Poor plan administration results in plan disqualification. (Employee Benefit Plans) (Column)by Goldberg, Seymour
Armed with several recent Tax Court opinions on the issue of plan disqualification, the IRS has established the Employee Plans Closing Agreement Program in order to resolve plan disqualification disputes.
Closing agreements may be an alternative to plan disqualification in cases involving:
1. Failure to timely amend the plan to conform to TEFRA, DEFRA and REA;
2. Improper application of integration rules;
3. Partial termination;
4. Operational top-heavy violations; or
5. Other qualification issues as determined by the EP:EO Division Chief.
Closing agreements may not be used in situations involving the following:
1. Significant discrimination in favor of highly compensated employees;
2. Exclusive benefit violations resulting in diversion of trust assets; or
3. Repeated, deliberate, or flagrant violations.
In order to enter into a closing agreement, if one is available, the plan sponsor must make retroactive and prospective corrections of all plan defects.
The closing agreement must contain the following elements:
1. Participants who were affected must be made whole;
2. All necessary amendments must be executed;
3. Any necessary employer contributions must be made;
4. Corrections must be made retroactively for all prior years in which the violation occurred;
5. Additional contributions are deductible only to the extent of the deduction limitation; and
6. A payment to the IRS must be agreed upon in exchange for the plan retaining its qualification.
The amount of the payment is based on the facts and circumstances of the case. Factors that will be considered include:
1. The types of plan defects;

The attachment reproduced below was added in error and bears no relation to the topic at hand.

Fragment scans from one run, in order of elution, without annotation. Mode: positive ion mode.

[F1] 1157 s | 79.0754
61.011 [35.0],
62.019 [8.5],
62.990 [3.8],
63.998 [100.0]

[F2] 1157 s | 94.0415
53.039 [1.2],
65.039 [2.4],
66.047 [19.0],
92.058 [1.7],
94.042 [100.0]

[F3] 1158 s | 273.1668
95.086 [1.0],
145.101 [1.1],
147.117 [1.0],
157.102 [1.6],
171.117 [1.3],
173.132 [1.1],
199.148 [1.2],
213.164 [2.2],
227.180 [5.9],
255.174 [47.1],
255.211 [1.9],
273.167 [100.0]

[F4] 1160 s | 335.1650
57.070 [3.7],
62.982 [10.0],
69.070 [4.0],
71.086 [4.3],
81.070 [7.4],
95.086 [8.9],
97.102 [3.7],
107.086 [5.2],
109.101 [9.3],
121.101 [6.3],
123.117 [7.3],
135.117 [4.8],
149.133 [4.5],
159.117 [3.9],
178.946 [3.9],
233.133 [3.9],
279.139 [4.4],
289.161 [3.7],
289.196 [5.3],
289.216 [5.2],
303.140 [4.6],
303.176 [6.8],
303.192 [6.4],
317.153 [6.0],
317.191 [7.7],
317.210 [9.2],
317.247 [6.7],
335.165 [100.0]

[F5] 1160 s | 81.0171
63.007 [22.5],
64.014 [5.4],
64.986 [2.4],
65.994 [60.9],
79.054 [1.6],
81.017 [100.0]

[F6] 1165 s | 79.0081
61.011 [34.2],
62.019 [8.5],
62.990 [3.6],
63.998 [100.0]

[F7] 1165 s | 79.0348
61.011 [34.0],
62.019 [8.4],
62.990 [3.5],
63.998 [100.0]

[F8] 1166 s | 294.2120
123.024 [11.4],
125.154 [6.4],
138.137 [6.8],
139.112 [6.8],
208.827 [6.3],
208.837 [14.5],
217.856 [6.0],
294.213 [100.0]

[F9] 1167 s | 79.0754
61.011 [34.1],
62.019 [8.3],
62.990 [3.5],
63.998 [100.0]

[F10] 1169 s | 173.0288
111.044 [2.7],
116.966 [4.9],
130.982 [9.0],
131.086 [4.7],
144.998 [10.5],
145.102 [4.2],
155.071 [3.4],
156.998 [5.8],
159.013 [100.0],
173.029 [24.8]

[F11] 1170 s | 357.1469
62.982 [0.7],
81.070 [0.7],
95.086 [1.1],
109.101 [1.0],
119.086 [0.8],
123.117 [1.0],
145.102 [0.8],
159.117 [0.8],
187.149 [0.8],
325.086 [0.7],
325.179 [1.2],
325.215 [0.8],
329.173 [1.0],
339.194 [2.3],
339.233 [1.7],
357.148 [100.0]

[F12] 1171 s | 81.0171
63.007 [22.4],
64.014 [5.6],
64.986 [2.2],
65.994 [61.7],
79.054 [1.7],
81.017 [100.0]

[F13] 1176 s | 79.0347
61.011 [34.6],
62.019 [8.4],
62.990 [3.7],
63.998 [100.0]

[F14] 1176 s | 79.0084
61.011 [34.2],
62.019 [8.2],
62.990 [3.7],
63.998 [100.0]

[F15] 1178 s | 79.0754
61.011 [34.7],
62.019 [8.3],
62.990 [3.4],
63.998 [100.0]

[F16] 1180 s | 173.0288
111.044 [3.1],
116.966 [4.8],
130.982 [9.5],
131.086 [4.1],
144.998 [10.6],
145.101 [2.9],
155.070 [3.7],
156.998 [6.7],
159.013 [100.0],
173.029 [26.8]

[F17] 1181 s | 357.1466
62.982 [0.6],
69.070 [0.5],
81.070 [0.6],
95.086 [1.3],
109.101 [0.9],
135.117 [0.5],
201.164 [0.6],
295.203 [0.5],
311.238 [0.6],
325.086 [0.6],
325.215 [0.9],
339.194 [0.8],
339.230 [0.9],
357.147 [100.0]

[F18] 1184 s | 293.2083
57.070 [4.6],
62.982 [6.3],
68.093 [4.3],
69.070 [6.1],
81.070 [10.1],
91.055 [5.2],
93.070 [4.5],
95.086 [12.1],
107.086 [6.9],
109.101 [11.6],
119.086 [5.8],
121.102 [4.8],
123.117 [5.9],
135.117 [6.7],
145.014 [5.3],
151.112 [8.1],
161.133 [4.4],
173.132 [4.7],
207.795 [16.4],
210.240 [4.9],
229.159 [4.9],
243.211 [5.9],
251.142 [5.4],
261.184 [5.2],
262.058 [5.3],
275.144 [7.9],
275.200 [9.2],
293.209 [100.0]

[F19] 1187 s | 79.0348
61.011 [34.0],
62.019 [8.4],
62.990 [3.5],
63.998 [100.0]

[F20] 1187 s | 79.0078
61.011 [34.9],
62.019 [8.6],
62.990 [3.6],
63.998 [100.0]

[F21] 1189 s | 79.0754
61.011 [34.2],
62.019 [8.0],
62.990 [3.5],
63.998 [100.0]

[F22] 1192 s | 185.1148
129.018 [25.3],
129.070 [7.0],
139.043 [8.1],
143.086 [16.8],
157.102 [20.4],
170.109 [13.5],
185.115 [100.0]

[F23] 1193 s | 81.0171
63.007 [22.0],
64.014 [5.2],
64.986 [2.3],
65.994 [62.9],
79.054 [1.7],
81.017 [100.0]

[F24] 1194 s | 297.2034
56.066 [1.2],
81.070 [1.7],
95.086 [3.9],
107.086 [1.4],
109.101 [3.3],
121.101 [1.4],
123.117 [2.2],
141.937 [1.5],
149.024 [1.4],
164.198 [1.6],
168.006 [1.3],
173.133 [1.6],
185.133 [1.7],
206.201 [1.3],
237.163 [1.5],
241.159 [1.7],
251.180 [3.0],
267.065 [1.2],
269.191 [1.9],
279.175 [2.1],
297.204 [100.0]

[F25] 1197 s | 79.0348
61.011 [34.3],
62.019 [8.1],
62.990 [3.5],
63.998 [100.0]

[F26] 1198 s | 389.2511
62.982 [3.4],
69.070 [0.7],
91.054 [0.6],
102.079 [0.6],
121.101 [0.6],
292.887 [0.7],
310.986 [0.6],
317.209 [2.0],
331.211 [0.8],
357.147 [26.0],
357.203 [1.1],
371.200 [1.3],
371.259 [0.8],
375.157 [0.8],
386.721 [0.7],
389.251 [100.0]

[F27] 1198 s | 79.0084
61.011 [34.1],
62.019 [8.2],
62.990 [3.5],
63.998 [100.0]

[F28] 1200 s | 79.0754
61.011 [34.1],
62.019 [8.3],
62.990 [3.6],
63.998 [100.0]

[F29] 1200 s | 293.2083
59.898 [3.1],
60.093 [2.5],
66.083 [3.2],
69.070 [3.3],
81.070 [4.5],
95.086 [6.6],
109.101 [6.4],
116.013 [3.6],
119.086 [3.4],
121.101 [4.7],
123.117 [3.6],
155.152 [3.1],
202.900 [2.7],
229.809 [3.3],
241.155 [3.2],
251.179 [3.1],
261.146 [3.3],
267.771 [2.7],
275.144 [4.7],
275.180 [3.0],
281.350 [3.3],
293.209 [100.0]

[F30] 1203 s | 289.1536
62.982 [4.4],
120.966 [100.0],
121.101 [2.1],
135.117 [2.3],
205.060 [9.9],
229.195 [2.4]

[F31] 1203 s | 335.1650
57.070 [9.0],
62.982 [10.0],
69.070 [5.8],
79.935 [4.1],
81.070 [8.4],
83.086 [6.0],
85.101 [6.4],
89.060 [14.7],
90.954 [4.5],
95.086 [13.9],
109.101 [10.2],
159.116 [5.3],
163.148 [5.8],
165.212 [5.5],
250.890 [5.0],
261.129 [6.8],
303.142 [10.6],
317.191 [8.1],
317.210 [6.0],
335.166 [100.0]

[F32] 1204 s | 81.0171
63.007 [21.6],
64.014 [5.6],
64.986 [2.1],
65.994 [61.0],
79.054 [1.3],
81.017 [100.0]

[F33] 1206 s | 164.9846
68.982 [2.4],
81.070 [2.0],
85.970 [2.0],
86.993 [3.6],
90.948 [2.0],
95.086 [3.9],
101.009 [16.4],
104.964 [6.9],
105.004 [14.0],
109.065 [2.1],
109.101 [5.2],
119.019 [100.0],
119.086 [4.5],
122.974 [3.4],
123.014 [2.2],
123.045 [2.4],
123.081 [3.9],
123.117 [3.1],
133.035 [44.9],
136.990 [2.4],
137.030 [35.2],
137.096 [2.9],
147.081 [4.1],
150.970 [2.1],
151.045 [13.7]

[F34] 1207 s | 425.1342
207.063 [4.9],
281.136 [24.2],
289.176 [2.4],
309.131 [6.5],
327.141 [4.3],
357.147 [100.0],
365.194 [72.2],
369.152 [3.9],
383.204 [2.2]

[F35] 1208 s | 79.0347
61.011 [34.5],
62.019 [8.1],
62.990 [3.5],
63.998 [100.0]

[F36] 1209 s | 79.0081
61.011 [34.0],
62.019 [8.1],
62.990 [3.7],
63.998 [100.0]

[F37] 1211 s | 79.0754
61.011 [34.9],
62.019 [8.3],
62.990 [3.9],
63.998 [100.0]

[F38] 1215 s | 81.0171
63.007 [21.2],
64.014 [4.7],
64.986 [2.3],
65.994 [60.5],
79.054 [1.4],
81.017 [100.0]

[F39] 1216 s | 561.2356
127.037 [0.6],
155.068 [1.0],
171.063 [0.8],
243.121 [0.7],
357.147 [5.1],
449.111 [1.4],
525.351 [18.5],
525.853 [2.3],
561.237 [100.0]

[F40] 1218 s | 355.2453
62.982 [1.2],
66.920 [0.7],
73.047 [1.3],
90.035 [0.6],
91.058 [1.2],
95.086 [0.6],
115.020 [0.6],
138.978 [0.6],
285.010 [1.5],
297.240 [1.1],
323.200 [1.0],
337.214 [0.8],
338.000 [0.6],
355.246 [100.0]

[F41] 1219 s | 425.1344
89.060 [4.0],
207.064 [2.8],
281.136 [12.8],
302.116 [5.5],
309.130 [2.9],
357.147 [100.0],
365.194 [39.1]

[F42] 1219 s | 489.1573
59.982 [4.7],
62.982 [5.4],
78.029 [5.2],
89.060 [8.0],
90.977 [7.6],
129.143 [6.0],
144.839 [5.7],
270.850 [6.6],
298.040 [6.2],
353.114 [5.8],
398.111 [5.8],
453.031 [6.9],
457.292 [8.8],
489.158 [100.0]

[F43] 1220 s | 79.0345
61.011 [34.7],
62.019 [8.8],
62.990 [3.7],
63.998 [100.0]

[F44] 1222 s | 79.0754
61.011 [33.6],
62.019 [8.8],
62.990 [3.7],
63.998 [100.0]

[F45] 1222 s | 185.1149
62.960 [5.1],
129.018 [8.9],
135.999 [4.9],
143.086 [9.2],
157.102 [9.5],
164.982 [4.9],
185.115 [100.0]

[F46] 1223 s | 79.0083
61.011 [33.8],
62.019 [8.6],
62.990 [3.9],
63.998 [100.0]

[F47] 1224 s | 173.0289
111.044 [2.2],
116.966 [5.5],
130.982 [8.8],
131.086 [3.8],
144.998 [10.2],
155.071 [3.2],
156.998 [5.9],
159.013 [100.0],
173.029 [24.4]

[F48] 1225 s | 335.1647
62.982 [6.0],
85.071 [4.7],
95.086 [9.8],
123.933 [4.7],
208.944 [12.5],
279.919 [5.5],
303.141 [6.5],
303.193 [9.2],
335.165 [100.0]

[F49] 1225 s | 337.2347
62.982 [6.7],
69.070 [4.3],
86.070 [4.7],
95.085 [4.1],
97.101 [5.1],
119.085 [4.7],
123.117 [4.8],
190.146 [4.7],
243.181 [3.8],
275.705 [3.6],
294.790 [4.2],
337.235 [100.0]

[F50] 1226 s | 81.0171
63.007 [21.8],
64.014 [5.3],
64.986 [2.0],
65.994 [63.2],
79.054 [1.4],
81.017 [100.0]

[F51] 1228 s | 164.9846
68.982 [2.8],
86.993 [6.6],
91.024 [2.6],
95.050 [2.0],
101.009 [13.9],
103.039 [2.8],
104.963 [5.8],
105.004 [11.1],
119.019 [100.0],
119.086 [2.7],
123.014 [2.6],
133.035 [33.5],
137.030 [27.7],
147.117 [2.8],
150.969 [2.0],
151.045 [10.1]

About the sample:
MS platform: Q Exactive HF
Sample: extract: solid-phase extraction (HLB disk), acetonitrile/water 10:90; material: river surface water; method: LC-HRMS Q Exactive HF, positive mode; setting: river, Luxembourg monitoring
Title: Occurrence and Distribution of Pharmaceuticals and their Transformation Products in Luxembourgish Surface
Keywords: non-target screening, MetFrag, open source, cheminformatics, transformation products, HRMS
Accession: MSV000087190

2. The maximum tax liability, interest and penalties if the plan were disqualified; and
3. The strengths and weaknesses of the case.
The Role of the EP Specialist
The EP specialist will advise the taxpayer about the closing agreement program and the possibility of avoiding disqualification of the plan. The EP specialist and the IRS closing agreement specialist may agree to resolve the case with the taxpayer in an amount that is less than 100% of the maximum tax liability. If the taxpayer is interested in the closing agreement program, then negotiations regarding specific items will commence. If a resolution cannot be agreed upon, then the agent will recommend disqualification of the plan and the maximum tax sanctions plus interest and penalties.
If the taxpayer enters into the closing agreement, the tax liability may be allocated between the employer and the trust on an equitable basis. The tax payment is not deductible.
The IRS has an administrative policy toward minor errors that occur in the operation of a plan. These are considered to be non-disqualifying events and must meet the following criteria:
1. The violation must be an isolated, insignificant occurrence;
2. The plan must have a history of compliance both in operation and in form;
3. The plan sponsor or plan administrator must have established procedures for administering the plan;
4. The procedures must have been followed, but through an oversight or mistake, a violation occurred;
5. Where dollar amounts are involved, the amounts are insubstantial in view of the total facts of the case; and
6. An immediate and complete correction must be made as soon as the violation is discovered.
As a result of this new audit program taxpayers and their professional advisors must establish detailed administrative procedures for handling their employee benefit plans. A failure to operate the plan in a defensive manner may result in substantial tax sanctions.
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